It appears that Mr. Freed has been one of the leading figures in tennis activities in this area for many years and that out of this arose his roles in the creation of the plaintiff, and that he plays an important part in the operations of both the plaintiff and the Salt Lake Tennis Club. *224 On the loans made to Freed Investment Company, the plaintiff receives 8 per cent interest, which is considerably above the current bank rate for deposits and equal to or better than it could receive in any other depository. The money loaned to the Salt Lake Tennis Club bears similarly favorable rates of interest and is amply secured by pledges of stock. The additional fact that the plaintiff has cooperated in arranging for a policy of insurance on the life of Mr. Freed, for which it pays the premiums, for the purpose of assuring that should anything happen to him the loans made to the institutions he largely controls would be paid, is consistent with modern business practices, and not inconsistent with the plaintiff's prudent conservation of its funds.

Whether some aspects of the conduct of plaintiff's affairs may be subject to some criticism as to the propriety of its management as a charitable institution is for its governing board to consider. However, on the basis of the record before us, in examining both the plaintiff's declaration of purposes in its charter, and its various activities in implementing that purpose, we have found nothing to justify any reasonable conclusion that either the corporation or any officer thereof is or has been operating it for a profit to themselves, nor doing other than to use their best judgment in carrying out of its objectives.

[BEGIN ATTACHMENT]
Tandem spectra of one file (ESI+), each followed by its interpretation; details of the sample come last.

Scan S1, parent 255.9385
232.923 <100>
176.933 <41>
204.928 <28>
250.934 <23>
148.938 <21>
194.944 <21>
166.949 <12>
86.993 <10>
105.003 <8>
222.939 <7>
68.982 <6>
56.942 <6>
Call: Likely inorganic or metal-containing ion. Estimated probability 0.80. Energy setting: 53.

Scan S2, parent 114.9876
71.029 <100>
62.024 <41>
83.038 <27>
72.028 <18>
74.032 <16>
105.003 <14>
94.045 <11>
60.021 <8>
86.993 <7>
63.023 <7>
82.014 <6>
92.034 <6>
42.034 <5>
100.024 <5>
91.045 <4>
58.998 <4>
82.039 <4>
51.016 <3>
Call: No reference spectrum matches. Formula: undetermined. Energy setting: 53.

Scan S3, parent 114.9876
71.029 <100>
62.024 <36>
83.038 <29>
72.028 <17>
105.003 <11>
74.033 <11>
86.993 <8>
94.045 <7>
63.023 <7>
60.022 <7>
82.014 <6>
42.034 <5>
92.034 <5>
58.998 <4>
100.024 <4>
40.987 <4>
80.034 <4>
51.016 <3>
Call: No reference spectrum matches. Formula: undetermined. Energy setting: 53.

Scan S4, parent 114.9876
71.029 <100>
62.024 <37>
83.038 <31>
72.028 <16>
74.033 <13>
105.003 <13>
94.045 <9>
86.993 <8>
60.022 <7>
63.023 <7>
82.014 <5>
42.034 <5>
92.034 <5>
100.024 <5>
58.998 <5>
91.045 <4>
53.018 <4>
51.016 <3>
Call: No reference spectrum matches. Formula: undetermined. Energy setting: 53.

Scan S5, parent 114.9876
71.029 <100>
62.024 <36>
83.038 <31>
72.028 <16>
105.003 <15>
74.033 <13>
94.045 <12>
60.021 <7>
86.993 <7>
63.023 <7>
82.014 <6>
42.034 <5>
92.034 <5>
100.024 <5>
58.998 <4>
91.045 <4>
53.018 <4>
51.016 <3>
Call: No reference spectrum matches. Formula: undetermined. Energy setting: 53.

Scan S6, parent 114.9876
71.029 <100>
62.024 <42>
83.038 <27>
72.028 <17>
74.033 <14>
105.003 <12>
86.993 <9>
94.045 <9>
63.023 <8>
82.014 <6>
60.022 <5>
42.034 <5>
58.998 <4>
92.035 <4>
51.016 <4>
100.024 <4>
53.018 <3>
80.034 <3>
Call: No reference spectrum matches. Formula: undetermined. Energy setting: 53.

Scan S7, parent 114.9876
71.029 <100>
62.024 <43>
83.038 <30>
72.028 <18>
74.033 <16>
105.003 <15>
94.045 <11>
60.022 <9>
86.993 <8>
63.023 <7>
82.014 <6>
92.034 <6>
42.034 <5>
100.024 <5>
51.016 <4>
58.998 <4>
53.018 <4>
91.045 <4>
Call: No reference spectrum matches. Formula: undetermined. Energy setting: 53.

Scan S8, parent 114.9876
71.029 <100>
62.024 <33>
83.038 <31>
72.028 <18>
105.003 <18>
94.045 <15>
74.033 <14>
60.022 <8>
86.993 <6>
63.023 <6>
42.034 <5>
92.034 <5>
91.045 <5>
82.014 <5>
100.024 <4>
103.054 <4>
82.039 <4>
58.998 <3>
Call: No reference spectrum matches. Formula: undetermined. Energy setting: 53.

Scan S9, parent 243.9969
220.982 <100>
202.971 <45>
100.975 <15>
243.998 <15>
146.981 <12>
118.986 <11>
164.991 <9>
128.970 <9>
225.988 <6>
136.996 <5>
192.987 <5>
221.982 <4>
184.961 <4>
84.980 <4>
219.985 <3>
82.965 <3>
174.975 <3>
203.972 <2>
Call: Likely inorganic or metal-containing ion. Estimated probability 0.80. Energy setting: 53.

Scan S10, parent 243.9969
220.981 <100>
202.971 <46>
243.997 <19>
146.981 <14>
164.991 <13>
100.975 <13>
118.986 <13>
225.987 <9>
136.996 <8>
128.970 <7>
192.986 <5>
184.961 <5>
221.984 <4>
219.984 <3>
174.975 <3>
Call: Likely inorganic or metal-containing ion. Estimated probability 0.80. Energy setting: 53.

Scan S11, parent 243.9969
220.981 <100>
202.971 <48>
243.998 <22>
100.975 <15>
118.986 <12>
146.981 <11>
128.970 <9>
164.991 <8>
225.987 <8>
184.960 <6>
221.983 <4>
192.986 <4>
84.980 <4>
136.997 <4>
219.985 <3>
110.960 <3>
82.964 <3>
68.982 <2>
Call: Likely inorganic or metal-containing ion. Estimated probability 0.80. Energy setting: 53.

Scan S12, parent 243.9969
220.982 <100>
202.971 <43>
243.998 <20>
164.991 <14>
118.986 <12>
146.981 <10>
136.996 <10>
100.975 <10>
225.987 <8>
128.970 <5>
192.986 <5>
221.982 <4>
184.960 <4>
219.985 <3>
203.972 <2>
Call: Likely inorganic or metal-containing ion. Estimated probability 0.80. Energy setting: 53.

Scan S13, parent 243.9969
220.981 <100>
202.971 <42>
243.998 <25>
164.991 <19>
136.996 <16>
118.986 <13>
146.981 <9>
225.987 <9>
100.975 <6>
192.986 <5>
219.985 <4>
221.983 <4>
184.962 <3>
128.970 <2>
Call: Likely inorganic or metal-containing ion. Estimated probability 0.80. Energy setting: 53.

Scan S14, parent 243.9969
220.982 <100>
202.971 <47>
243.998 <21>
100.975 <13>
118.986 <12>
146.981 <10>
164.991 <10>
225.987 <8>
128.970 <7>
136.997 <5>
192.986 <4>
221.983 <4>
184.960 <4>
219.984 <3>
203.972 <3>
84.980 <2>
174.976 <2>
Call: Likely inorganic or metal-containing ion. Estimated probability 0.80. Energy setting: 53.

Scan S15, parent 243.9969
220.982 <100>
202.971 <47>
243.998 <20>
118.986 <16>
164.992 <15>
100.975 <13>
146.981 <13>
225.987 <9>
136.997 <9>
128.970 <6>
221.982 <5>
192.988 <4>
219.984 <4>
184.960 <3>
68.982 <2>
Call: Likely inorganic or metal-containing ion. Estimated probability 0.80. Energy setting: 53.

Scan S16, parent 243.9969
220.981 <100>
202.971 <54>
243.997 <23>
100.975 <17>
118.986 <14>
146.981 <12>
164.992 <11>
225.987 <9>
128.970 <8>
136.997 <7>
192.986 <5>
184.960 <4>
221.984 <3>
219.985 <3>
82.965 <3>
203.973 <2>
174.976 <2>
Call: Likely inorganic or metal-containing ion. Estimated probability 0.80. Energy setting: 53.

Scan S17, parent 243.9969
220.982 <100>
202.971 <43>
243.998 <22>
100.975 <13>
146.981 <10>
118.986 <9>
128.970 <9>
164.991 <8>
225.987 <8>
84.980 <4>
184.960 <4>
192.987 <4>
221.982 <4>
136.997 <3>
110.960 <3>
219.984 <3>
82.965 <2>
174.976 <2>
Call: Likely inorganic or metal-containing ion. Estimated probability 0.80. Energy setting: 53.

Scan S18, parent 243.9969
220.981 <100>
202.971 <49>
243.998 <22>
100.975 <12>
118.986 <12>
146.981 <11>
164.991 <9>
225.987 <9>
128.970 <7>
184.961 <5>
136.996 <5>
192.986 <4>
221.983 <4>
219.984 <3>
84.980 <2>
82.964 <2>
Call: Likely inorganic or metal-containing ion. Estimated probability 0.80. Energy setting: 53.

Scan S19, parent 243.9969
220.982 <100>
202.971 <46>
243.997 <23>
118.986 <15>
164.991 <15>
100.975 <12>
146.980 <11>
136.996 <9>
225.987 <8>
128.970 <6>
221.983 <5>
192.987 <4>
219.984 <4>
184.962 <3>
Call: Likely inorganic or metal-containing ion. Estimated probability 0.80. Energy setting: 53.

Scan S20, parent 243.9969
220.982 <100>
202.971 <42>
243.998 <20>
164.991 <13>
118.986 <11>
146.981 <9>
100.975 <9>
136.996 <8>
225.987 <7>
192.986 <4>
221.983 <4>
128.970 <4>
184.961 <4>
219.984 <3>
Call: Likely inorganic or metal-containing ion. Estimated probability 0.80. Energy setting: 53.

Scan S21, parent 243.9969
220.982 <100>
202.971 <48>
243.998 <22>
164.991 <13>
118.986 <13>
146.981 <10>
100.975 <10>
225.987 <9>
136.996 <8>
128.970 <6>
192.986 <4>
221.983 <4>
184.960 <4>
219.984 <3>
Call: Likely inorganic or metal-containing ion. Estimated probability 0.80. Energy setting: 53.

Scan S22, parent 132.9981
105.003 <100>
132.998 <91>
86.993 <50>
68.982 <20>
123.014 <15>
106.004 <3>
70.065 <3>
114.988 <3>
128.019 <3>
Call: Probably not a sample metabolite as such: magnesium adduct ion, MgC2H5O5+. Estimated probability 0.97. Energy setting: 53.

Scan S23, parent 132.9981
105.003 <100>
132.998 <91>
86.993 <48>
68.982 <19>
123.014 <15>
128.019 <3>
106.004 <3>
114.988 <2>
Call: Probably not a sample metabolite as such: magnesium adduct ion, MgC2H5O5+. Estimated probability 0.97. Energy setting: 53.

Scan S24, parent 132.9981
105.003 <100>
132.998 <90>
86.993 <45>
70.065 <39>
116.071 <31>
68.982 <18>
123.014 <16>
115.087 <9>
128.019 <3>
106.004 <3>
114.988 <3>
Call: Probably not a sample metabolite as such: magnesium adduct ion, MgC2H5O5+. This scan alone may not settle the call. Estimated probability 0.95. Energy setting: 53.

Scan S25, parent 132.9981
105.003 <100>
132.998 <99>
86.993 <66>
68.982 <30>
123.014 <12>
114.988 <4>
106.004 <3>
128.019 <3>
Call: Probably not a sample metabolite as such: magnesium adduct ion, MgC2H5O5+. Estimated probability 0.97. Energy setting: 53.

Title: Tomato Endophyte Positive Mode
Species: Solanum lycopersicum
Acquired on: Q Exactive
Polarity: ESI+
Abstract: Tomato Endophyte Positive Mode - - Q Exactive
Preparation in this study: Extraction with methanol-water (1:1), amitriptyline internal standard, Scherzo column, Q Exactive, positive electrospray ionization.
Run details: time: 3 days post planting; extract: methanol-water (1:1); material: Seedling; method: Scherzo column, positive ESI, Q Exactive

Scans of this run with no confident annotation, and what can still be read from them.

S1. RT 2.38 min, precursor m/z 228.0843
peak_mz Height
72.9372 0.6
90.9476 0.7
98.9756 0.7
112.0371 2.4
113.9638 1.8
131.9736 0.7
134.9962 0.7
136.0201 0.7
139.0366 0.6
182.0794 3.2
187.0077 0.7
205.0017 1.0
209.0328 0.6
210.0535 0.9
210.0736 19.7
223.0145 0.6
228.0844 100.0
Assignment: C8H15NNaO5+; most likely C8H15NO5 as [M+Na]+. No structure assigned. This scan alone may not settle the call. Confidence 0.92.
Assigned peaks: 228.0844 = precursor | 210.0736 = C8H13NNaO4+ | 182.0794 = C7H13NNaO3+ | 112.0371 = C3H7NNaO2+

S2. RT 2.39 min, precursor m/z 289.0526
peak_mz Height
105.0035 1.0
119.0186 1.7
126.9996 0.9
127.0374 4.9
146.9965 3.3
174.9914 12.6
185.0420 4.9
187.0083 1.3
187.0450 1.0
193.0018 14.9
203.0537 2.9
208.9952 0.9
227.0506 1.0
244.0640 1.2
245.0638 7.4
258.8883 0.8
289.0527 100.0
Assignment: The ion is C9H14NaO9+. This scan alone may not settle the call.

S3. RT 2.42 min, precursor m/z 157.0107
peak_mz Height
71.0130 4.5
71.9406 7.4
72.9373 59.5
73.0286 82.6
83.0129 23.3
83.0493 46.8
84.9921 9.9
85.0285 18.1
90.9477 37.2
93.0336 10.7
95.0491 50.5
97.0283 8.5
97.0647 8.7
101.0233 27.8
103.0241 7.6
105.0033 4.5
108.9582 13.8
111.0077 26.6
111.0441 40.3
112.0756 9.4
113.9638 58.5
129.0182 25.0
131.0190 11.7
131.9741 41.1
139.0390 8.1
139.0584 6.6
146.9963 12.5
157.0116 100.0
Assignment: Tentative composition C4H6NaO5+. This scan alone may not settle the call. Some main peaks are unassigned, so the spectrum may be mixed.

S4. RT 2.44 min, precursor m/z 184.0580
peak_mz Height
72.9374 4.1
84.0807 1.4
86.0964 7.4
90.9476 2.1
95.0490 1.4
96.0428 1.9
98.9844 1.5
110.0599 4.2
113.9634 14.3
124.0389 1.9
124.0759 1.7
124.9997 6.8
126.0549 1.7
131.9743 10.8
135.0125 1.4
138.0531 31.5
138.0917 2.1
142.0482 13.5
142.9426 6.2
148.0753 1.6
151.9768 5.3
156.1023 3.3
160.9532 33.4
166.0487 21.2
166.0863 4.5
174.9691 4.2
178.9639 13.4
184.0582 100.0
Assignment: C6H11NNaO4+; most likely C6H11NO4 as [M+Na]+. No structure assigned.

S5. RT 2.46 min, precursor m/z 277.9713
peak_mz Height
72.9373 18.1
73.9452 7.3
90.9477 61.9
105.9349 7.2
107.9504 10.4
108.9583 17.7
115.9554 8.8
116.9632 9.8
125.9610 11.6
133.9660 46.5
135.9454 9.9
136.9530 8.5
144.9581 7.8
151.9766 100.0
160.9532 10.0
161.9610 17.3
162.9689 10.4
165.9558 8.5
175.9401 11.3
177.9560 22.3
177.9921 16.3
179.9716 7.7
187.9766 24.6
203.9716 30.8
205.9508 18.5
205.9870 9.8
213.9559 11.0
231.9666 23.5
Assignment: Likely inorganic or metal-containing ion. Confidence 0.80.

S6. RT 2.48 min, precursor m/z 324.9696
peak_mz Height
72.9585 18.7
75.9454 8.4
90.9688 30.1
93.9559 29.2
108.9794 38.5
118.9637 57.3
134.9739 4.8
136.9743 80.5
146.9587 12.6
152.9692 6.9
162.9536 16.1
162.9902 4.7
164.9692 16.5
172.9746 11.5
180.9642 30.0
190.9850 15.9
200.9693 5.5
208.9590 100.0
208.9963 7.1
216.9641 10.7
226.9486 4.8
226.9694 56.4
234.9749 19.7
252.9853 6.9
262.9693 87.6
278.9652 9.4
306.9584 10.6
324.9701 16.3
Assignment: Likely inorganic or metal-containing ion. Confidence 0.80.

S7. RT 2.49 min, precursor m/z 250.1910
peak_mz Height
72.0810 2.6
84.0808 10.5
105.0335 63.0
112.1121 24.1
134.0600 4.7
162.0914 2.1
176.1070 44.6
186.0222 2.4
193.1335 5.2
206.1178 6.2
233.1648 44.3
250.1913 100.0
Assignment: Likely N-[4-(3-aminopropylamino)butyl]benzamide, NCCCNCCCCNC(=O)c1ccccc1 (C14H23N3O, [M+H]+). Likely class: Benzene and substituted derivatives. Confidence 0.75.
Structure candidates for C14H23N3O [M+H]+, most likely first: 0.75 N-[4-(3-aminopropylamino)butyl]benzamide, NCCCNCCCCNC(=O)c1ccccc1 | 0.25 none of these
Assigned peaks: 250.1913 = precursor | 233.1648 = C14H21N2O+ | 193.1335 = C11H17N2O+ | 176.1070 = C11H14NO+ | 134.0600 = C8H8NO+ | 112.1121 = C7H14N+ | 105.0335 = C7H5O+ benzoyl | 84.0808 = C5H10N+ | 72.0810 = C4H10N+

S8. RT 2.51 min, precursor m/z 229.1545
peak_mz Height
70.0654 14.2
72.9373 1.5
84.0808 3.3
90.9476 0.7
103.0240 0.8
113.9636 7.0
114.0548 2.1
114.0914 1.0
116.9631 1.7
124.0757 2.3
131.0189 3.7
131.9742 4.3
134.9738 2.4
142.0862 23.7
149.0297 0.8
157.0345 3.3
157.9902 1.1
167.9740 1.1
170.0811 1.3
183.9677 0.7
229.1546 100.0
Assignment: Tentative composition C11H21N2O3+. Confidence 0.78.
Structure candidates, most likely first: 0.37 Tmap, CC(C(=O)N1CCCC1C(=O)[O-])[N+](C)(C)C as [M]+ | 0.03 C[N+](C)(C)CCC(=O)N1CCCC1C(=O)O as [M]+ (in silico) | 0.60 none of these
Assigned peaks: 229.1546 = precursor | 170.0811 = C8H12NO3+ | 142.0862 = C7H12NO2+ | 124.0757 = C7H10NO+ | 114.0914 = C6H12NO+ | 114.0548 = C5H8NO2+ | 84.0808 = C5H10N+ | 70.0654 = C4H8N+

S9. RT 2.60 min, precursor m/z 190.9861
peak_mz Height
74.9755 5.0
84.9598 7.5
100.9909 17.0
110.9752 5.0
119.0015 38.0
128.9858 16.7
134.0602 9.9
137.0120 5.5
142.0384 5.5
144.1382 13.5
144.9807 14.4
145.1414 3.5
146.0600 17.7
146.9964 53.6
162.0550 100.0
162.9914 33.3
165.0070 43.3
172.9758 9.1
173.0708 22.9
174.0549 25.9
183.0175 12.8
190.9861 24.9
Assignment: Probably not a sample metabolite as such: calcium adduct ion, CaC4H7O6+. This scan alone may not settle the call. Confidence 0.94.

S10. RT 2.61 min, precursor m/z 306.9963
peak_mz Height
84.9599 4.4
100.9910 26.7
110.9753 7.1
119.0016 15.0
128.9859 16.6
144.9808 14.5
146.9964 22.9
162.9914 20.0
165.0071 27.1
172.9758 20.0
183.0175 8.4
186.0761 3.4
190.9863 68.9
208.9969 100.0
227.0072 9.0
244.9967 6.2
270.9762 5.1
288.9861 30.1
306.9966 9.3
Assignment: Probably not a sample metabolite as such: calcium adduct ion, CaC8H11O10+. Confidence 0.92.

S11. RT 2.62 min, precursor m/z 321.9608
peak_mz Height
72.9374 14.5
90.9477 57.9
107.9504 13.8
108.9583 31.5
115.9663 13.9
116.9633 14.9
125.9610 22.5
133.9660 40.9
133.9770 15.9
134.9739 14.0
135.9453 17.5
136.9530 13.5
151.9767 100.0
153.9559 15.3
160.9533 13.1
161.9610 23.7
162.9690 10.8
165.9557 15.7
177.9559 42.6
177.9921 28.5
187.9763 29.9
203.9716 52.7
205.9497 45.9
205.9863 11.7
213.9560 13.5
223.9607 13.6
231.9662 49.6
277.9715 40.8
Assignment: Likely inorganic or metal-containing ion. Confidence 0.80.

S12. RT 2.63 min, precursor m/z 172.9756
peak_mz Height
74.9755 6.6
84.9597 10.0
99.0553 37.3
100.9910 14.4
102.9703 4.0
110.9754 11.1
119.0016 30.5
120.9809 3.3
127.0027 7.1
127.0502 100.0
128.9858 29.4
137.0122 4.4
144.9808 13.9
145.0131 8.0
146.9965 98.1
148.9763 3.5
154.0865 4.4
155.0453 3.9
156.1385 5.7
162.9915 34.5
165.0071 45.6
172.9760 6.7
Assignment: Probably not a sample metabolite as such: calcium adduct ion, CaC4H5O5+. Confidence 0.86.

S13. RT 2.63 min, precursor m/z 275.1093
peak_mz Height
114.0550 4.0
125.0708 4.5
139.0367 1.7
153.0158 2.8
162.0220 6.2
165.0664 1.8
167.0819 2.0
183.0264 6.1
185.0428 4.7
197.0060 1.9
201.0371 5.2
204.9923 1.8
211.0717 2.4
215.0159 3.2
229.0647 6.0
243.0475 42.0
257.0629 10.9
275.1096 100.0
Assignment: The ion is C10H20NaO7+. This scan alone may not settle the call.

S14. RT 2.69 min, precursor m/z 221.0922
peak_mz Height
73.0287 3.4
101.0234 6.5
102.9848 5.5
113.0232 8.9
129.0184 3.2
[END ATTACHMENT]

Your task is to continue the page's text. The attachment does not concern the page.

On the basis of what has been said herein, it is our conclusion that the plaintiff meets the statutory requirements as a nonprofit charitable corporation and that the tennis tournament here under challenge was part of its regular charitable activities which should be exempt from taxation.

The case is remanded for the entry of such an order. No costs awarded.

HENRIOD, C.J., and ELLETT and TUCKETT, JJ., concur.

MAUGHAN, J., concurs in the result.


[1] Pursuant to this statute the defendant Commission has adopted its Regulation S-43 in substantially the same language.

[2] See 15 Am.Jur.2d, p. 7.

[3] Benevolent and Protective Order of Elks No. 85 v. Tax Commission, 536 P.2d 1214 (Utah 1975).

[4] See Y.M.C.A. v. Philadelphia, 139 Pa. Super. 332, 11 A.2d 529; Y.M.C.A. v. New York, 276 N.Y. 619, 12 N.E.2d 605; St. John's Medical Center Inc. et al. v. Spradling, 510 S.W.2d 417 (Mo.).

[5] 84 C.J.S. Taxation ยง 282.

[6] Matanuska-Susitna Borough v. King's Lake Camp, 439 P.2d 441 (Alaska).

[7] Black's Law Dictionary 1450 (Rev. 4th Ed. 1968).